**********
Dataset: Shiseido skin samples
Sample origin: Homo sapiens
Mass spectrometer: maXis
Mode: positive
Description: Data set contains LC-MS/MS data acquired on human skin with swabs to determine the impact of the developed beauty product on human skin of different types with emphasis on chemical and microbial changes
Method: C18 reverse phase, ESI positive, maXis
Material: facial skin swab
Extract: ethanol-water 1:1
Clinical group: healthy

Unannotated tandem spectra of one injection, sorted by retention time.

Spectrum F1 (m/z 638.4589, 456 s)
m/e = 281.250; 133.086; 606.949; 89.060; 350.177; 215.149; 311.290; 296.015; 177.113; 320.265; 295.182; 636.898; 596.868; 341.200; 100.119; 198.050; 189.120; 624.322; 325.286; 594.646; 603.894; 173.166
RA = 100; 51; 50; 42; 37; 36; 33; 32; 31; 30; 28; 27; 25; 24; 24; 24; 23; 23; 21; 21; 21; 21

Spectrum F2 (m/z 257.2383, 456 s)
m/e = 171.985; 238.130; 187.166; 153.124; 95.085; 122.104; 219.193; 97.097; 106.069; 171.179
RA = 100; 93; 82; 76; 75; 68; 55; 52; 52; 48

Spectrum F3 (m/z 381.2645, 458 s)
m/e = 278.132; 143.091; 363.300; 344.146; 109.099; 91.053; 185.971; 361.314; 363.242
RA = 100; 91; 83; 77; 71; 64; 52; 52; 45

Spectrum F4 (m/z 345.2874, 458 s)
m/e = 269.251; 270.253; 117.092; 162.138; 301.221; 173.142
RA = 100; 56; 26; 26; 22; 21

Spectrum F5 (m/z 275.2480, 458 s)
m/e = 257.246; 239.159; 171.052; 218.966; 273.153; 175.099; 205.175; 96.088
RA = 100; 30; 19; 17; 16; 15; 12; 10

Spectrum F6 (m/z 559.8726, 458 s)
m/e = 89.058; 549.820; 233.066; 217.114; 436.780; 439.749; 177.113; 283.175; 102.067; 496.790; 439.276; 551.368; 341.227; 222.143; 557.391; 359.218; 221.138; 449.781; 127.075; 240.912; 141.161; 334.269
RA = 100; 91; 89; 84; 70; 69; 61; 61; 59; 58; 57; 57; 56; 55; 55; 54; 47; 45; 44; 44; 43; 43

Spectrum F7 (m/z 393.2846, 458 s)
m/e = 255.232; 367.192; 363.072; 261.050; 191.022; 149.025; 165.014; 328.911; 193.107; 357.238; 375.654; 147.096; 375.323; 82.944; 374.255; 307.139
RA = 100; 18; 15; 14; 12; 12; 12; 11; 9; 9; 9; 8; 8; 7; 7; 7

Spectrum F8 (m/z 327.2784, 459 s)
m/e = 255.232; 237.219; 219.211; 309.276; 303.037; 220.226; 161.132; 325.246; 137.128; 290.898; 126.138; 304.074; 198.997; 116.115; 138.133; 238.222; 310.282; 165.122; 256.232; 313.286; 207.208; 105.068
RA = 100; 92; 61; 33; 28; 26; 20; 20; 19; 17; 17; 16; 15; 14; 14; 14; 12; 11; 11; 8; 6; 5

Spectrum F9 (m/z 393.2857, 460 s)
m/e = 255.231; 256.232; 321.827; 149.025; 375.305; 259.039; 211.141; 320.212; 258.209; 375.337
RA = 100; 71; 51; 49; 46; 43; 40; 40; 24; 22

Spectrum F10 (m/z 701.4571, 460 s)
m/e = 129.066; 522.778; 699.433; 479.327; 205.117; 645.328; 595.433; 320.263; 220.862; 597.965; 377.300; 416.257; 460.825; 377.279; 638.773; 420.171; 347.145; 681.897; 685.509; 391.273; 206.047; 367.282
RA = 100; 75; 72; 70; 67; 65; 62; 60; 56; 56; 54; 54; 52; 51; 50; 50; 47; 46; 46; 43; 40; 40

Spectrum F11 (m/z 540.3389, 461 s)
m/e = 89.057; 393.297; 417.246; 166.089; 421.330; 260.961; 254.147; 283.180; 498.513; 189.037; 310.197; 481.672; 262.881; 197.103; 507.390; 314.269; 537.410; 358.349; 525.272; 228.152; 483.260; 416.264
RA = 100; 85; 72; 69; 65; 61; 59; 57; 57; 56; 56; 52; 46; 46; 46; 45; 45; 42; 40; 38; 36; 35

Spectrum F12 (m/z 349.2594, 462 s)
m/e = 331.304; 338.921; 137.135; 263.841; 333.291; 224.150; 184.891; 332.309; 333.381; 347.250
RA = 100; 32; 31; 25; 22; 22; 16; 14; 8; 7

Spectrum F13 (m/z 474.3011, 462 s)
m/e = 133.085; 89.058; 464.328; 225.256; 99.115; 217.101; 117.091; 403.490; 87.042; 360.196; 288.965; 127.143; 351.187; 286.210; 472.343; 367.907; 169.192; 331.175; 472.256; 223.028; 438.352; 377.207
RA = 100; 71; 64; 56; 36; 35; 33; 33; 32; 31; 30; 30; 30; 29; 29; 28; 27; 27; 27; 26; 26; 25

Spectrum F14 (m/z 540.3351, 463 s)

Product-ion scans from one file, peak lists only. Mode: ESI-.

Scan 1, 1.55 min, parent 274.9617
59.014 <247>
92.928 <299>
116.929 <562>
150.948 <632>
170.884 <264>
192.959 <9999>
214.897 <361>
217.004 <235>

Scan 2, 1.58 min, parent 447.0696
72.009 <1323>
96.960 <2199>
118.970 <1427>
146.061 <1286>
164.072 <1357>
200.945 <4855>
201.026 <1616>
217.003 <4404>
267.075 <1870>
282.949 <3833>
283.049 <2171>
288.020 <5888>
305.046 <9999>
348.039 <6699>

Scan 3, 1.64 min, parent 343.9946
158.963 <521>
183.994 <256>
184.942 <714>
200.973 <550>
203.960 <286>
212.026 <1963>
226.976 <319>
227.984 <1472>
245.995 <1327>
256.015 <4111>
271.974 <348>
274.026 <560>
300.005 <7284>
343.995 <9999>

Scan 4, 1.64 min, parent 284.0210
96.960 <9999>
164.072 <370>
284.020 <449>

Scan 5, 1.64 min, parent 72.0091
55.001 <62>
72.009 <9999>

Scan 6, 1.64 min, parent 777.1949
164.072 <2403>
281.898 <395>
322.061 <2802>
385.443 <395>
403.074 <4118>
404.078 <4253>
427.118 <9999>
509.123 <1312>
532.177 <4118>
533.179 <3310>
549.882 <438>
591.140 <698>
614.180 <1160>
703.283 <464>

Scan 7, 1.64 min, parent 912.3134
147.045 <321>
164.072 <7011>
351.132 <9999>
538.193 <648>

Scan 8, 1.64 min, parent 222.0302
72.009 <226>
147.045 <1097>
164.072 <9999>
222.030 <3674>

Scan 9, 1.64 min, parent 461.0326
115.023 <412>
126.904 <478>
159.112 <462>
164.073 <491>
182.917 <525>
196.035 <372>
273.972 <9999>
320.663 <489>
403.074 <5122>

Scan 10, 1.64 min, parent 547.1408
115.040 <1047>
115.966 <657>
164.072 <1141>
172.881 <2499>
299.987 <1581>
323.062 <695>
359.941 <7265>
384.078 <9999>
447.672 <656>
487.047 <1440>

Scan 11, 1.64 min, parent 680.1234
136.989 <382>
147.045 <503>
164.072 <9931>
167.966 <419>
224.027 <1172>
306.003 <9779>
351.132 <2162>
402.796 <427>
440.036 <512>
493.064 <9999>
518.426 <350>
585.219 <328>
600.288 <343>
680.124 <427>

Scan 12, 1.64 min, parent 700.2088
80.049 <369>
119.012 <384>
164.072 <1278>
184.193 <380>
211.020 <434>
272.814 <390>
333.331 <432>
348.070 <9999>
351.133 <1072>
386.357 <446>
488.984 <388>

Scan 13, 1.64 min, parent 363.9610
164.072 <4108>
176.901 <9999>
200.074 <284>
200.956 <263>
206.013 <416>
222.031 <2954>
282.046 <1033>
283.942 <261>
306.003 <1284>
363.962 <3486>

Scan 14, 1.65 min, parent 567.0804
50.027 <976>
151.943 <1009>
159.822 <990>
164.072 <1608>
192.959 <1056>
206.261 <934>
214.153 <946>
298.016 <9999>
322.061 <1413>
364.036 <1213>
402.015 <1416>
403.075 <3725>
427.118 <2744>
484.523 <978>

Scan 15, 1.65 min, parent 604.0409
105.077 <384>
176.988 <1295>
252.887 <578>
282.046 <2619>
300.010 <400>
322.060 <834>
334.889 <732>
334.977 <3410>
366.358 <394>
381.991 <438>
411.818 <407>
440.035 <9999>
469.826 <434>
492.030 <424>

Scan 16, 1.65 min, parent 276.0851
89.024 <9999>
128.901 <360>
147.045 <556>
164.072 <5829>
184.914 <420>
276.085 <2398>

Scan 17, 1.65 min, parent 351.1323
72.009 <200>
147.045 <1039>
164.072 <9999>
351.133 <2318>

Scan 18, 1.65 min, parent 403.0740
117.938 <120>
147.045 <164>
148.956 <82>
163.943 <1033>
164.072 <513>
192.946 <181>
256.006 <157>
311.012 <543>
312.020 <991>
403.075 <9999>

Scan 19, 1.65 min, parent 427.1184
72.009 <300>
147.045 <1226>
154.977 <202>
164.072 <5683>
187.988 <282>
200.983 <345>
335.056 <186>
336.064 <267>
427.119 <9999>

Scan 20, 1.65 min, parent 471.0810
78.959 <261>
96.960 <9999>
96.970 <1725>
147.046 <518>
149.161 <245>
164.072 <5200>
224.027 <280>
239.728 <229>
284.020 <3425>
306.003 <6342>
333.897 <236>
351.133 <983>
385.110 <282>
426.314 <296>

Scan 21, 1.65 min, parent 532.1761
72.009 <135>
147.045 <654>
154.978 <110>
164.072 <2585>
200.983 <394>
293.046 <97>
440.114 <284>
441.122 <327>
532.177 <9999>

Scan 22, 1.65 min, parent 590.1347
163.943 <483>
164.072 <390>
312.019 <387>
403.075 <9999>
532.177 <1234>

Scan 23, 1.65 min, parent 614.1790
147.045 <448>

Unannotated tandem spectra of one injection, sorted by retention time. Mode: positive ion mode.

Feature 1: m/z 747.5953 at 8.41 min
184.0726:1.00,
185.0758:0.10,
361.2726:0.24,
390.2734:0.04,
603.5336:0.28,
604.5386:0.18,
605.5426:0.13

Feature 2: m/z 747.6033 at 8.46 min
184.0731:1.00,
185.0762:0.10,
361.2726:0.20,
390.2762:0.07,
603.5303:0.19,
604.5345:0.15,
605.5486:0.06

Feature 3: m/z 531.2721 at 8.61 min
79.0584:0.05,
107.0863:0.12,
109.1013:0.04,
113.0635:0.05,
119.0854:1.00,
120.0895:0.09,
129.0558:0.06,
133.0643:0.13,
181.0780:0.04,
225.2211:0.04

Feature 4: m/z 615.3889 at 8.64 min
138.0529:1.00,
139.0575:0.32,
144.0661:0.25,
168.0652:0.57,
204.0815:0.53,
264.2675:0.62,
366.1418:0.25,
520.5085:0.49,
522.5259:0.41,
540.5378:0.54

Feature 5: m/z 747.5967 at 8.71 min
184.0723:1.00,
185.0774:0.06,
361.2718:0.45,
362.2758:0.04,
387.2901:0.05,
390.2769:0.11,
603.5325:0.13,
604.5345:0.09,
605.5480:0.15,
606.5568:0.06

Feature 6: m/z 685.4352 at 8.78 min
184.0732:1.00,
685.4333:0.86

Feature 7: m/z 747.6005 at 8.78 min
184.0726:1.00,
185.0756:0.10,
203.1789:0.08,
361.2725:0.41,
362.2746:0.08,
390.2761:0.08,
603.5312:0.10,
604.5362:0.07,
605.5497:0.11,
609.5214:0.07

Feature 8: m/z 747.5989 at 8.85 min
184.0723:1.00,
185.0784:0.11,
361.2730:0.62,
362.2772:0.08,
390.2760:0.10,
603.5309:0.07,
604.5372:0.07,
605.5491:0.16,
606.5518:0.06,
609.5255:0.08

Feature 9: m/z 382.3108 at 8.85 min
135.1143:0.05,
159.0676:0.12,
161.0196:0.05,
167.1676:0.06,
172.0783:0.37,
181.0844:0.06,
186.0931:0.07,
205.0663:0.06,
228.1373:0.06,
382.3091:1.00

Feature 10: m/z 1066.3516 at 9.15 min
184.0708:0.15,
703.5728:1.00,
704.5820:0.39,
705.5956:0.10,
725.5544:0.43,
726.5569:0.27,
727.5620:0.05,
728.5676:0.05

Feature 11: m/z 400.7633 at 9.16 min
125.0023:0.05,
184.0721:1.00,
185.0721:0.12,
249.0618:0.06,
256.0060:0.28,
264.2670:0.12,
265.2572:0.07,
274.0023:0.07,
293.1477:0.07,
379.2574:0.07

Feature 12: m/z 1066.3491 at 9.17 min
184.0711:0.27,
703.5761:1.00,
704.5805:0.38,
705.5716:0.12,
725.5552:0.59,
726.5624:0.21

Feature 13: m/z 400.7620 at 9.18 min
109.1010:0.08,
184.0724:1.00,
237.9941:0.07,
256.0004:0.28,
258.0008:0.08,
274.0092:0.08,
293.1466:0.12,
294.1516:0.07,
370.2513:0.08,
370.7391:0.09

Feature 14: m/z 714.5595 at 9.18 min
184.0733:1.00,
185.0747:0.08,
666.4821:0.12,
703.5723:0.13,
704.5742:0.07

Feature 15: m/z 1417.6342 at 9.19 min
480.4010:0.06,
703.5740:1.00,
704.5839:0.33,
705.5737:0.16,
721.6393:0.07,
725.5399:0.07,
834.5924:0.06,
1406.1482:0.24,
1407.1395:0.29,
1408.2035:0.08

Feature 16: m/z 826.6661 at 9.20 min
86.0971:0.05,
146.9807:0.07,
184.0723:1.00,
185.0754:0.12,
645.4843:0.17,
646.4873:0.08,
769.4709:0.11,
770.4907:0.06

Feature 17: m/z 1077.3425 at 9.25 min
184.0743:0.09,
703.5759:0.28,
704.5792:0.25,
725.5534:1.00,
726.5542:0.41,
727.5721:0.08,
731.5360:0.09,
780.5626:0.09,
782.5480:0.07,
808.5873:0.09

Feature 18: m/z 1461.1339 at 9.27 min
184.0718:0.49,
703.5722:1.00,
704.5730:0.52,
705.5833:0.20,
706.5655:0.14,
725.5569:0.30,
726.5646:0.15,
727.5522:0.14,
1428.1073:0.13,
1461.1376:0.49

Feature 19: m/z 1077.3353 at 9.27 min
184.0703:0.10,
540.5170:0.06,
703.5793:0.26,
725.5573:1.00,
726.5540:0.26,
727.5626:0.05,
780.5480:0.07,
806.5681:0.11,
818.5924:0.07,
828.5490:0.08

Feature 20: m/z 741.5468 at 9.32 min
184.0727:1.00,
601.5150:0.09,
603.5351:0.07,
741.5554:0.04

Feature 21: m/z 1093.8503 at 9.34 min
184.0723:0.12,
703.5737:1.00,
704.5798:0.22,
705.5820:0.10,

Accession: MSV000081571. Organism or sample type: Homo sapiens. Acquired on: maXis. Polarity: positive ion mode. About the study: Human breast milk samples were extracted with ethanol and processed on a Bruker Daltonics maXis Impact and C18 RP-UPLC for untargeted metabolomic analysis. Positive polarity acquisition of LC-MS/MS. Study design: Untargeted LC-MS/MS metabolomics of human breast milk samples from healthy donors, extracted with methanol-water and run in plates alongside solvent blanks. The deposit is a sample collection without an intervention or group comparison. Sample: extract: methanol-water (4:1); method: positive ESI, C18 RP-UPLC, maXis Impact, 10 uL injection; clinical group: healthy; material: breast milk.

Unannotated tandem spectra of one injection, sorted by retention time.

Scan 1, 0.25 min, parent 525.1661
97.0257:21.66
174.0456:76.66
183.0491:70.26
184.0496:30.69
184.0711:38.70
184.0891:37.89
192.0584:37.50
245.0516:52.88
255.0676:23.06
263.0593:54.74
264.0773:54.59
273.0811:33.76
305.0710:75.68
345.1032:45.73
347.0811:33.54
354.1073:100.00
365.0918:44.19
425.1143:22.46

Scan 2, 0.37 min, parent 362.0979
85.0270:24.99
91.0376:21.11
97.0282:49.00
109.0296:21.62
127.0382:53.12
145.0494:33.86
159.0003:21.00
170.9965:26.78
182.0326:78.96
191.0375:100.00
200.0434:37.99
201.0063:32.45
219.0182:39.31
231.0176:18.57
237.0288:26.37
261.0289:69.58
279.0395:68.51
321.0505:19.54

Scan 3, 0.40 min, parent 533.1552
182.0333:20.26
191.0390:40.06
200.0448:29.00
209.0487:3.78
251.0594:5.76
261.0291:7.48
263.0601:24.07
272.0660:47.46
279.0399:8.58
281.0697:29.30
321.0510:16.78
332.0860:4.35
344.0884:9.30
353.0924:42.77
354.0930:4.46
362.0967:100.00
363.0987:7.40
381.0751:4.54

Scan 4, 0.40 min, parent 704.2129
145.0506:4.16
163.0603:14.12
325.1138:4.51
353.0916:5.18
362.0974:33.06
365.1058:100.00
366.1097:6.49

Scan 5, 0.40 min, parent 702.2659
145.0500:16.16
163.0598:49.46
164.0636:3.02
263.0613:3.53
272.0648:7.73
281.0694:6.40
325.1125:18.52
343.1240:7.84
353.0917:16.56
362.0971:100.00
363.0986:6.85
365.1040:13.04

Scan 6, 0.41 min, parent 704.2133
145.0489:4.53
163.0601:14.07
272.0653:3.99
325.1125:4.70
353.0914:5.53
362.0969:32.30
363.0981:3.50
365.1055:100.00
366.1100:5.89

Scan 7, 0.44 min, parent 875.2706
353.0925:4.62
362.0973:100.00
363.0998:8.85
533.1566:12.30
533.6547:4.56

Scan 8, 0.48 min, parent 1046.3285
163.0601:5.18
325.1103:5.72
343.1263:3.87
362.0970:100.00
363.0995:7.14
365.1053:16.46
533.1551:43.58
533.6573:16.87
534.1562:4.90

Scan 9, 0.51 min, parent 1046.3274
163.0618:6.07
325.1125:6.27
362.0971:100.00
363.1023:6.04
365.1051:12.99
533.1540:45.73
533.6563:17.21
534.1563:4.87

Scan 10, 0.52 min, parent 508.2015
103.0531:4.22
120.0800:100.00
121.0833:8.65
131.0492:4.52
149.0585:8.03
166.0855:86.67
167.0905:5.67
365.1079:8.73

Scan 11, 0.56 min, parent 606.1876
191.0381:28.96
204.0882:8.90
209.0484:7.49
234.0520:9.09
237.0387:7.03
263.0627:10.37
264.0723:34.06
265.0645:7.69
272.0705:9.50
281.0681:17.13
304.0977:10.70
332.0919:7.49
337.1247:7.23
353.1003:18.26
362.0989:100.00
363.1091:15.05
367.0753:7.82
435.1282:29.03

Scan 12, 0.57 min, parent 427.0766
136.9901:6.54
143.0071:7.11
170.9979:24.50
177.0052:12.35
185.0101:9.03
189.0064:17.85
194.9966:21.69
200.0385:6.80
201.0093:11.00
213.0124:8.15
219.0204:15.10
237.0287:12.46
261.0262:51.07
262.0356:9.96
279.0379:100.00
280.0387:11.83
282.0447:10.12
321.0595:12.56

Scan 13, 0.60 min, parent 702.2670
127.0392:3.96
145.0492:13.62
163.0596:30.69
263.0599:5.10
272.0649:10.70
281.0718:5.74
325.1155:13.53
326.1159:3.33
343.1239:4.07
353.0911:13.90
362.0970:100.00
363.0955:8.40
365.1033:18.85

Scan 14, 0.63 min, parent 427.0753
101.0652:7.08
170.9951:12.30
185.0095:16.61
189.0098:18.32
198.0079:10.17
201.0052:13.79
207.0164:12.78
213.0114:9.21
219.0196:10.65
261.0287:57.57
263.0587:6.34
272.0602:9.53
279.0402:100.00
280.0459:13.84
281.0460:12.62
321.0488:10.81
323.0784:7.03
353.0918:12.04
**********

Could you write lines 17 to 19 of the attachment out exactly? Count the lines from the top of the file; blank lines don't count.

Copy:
Spectrum F3 (m/z 381.2645, 458 s)
m/e = 278.132; 143.091; 363.300; 344.146; 109.099; 91.053; 185.971; 361.314; 363.242
RA = 100; 91; 83; 77; 71; 64; 52; 52; 45